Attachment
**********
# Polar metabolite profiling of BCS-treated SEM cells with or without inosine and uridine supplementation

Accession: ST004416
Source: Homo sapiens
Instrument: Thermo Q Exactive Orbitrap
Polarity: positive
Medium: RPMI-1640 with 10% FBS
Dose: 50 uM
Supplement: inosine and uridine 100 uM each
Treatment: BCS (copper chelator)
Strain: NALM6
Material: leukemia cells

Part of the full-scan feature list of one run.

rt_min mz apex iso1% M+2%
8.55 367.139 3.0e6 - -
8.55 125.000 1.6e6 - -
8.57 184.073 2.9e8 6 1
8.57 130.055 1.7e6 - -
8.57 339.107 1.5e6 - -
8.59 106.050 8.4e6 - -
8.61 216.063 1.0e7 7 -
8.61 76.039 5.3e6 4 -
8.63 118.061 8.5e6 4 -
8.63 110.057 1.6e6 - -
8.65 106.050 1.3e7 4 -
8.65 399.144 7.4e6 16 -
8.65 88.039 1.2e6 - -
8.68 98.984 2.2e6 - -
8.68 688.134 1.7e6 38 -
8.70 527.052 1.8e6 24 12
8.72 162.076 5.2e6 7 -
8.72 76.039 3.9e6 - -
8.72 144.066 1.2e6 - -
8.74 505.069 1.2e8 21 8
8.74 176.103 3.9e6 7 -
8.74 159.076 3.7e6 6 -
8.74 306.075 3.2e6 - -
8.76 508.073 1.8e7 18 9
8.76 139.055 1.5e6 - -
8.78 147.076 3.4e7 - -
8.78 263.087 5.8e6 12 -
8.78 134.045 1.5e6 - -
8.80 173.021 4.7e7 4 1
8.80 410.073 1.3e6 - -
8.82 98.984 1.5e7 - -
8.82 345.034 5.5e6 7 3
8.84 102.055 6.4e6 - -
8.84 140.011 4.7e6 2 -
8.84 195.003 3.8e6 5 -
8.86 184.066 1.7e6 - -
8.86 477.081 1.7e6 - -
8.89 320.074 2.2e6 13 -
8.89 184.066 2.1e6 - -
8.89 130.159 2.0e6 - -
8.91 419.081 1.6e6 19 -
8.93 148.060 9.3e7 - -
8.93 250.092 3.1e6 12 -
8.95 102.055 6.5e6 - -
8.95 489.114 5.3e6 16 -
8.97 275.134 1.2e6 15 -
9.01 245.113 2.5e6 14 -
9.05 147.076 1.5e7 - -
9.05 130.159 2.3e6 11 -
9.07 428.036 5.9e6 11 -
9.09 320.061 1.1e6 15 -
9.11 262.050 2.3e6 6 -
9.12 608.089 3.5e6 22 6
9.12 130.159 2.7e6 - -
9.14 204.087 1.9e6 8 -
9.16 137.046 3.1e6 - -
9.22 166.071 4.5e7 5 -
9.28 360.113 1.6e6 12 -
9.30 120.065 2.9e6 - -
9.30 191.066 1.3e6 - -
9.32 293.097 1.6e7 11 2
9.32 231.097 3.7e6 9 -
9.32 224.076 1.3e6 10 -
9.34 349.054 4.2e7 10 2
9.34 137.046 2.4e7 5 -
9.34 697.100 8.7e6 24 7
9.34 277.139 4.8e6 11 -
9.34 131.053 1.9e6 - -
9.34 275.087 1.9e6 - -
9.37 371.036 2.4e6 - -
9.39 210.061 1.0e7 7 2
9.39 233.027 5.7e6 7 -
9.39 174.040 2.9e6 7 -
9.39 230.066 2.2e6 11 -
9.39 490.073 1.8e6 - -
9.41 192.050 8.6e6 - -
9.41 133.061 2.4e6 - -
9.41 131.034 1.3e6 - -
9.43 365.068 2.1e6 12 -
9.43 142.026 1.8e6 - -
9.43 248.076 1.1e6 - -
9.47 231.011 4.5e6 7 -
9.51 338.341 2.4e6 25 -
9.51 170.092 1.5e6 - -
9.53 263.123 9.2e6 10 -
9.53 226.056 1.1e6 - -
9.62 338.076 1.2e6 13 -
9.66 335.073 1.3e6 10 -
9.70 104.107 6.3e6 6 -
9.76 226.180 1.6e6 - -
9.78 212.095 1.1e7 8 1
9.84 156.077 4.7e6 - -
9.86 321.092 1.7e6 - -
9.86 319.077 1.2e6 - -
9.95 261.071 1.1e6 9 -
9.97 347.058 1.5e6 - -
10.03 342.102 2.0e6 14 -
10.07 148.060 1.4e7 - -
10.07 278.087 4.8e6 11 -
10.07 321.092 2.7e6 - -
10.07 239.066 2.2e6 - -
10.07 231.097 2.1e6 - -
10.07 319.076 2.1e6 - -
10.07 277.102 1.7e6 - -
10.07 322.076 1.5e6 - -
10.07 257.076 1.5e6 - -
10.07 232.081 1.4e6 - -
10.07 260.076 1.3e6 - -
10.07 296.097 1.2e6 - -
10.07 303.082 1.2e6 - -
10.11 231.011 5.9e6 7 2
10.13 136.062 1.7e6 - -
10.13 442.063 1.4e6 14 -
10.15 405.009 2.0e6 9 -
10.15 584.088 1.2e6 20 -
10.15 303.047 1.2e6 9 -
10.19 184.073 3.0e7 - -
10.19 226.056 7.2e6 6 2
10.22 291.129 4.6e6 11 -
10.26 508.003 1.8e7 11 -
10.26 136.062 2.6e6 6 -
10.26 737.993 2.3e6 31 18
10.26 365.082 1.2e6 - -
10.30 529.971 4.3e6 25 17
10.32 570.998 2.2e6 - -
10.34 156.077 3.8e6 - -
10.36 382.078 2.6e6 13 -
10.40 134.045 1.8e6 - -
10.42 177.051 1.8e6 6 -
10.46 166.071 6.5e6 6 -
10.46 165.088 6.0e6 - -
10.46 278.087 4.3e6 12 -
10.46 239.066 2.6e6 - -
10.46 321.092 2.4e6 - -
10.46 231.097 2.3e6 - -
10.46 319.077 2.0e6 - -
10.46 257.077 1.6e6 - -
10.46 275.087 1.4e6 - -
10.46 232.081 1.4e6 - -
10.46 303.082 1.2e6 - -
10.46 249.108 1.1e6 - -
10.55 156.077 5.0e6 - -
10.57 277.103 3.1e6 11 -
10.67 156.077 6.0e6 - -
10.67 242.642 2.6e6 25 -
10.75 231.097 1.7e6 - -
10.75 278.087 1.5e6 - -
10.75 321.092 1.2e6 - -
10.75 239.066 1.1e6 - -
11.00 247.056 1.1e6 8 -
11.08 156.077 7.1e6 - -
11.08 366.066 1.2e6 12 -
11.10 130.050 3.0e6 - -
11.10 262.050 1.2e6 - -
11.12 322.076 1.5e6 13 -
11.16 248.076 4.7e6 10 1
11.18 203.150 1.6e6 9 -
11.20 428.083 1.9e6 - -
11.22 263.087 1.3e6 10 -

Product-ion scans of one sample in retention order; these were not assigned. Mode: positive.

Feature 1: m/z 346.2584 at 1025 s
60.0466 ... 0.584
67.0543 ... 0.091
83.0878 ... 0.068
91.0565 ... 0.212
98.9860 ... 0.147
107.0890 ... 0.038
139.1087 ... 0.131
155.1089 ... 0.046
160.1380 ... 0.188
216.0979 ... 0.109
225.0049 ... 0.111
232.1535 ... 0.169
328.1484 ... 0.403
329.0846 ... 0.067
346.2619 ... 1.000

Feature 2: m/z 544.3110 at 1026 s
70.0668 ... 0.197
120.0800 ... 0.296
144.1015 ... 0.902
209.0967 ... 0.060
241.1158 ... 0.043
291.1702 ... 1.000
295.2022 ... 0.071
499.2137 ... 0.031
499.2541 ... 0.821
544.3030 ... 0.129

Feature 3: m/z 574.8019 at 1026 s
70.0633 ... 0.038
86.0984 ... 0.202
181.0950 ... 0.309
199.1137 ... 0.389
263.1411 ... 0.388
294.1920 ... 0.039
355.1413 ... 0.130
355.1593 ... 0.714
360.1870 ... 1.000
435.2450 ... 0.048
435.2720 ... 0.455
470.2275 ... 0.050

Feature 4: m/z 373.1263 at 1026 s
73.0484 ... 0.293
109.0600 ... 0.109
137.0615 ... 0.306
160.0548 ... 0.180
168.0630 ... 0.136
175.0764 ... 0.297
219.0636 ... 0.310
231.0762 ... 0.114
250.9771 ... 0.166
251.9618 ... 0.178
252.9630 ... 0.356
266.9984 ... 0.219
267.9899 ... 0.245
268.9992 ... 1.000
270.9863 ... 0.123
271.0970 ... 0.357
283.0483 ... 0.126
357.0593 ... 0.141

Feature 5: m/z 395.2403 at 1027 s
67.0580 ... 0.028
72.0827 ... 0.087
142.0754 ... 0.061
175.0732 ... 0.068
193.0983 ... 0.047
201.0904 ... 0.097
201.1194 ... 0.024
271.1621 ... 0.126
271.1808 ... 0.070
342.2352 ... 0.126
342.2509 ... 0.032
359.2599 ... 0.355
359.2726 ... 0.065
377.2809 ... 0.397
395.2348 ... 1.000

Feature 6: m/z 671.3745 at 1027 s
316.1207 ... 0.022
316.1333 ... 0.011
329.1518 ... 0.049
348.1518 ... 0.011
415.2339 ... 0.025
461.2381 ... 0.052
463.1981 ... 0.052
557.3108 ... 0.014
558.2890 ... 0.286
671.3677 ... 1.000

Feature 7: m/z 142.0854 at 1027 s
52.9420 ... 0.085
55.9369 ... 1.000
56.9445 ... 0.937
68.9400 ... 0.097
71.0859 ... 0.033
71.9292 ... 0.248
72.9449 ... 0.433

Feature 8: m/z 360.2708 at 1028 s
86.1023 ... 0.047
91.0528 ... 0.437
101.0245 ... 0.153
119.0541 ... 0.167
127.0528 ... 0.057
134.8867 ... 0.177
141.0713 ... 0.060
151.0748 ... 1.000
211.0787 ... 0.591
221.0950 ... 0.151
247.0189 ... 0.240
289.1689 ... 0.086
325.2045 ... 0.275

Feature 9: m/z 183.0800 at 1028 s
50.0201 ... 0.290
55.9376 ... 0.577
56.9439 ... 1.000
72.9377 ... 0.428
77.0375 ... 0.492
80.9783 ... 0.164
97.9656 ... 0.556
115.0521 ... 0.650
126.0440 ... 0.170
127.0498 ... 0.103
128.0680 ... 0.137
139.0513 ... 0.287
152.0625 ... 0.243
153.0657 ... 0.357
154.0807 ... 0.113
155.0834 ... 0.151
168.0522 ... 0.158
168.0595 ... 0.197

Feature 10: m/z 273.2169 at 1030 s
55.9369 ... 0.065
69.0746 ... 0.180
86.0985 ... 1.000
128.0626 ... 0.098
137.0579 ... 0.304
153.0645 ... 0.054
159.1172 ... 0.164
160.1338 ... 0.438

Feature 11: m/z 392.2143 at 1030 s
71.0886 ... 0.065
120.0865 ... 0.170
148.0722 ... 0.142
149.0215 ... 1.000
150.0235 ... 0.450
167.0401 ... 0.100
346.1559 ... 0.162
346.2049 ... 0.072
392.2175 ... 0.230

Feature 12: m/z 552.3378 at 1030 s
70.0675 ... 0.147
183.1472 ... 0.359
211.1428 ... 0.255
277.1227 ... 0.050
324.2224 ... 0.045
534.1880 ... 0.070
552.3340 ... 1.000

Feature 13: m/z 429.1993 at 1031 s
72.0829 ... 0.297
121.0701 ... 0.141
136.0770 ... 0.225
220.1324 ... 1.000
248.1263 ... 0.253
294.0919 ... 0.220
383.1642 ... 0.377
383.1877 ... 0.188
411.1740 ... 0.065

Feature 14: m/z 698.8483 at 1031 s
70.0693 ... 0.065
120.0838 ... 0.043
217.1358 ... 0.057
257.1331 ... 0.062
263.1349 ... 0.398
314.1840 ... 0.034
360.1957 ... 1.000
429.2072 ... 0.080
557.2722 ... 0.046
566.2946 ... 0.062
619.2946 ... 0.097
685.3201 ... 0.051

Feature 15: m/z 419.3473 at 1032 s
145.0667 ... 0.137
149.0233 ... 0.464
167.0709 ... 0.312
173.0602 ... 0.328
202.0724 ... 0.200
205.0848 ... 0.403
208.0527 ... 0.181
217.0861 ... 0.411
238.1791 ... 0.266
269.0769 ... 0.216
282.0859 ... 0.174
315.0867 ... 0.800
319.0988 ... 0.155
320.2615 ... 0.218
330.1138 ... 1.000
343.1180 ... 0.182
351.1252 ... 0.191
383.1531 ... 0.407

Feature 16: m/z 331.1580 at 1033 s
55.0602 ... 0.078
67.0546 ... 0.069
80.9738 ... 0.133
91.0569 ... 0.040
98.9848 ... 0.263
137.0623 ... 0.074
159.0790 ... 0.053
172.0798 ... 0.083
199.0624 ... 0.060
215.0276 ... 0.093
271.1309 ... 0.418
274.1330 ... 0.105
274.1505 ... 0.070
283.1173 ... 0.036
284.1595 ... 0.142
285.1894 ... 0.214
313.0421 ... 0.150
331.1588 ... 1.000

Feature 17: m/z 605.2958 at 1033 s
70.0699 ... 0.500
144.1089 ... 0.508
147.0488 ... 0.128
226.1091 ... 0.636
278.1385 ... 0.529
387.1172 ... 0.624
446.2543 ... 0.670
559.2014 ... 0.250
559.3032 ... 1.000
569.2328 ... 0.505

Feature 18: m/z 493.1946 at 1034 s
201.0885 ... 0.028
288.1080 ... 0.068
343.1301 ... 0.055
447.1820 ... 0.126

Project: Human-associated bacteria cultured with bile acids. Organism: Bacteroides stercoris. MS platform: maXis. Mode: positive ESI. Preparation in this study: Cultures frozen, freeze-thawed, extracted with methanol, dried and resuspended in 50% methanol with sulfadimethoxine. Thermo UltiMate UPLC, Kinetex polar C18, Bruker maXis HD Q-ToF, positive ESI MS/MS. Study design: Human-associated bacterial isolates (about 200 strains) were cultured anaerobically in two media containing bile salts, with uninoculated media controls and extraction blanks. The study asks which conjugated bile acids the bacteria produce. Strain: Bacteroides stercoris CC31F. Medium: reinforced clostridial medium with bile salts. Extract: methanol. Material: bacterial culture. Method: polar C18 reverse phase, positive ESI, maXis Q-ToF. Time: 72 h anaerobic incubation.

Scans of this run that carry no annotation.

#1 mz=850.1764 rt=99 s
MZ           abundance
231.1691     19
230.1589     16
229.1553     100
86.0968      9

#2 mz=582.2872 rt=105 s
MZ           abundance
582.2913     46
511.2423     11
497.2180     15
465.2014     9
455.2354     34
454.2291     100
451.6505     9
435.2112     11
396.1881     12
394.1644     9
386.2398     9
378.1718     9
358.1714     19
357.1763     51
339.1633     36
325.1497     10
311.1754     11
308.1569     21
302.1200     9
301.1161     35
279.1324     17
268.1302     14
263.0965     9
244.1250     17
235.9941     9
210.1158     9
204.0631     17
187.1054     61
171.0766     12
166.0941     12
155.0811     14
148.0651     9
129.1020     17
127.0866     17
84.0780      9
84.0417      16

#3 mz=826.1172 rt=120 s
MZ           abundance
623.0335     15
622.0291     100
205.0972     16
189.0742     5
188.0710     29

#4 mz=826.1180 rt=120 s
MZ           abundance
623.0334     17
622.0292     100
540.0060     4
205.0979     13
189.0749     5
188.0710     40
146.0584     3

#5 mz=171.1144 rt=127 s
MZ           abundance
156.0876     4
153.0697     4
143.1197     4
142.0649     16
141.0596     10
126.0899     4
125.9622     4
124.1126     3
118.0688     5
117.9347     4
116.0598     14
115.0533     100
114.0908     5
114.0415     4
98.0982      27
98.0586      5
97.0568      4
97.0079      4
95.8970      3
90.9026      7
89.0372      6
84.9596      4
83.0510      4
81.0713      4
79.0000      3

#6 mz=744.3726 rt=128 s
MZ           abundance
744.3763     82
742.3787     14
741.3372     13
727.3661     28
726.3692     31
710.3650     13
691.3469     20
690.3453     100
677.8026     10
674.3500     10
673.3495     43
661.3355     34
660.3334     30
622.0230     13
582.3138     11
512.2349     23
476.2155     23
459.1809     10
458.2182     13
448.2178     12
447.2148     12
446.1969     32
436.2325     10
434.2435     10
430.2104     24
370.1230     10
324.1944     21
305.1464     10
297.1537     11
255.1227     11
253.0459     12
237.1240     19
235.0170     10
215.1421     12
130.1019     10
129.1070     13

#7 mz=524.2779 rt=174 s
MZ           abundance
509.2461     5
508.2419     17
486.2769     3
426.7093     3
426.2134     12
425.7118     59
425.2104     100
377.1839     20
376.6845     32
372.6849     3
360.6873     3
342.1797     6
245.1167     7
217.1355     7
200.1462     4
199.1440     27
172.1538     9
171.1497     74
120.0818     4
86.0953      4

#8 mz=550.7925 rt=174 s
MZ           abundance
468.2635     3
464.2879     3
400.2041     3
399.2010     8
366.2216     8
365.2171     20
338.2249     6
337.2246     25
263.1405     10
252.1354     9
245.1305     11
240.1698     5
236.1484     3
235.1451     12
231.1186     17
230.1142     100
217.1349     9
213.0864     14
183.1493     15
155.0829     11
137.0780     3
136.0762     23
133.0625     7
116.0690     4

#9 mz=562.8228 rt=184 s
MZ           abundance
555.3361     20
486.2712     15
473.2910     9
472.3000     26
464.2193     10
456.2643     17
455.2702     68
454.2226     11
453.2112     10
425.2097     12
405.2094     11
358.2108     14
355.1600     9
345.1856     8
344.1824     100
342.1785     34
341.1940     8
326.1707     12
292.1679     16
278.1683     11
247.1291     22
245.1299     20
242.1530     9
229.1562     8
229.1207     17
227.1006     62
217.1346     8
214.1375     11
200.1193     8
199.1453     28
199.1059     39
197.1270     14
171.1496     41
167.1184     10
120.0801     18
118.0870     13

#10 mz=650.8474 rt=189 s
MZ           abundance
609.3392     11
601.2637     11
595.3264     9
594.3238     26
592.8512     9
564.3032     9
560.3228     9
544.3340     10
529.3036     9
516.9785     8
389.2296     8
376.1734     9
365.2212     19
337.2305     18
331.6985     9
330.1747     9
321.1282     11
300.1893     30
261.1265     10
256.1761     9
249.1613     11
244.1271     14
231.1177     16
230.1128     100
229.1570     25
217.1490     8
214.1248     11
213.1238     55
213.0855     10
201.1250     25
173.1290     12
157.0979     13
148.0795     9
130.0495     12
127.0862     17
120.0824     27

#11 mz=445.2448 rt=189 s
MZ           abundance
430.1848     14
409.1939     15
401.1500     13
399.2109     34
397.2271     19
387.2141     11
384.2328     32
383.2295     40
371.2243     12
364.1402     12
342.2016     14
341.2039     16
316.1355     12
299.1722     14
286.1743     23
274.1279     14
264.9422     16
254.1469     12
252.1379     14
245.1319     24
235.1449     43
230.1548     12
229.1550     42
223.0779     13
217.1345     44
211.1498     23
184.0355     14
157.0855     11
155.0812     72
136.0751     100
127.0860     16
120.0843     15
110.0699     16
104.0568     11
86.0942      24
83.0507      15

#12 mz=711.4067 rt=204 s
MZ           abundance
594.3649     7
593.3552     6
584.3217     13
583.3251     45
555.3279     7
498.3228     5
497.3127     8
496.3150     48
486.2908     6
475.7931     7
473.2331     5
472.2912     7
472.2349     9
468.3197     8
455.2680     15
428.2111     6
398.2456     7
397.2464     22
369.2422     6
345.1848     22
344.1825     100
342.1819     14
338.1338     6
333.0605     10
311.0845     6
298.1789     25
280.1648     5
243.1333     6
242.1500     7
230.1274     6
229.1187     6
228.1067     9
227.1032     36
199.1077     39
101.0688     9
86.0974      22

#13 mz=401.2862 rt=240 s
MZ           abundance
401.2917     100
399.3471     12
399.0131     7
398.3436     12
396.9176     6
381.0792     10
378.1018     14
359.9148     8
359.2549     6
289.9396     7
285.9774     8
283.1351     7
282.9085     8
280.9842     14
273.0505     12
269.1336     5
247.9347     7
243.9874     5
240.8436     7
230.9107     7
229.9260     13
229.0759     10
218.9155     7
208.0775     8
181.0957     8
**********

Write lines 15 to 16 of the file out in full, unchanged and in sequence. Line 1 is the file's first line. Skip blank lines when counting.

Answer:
8.55 125.000 1.6e6 - -
8.57 184.073 2.9e8 6 1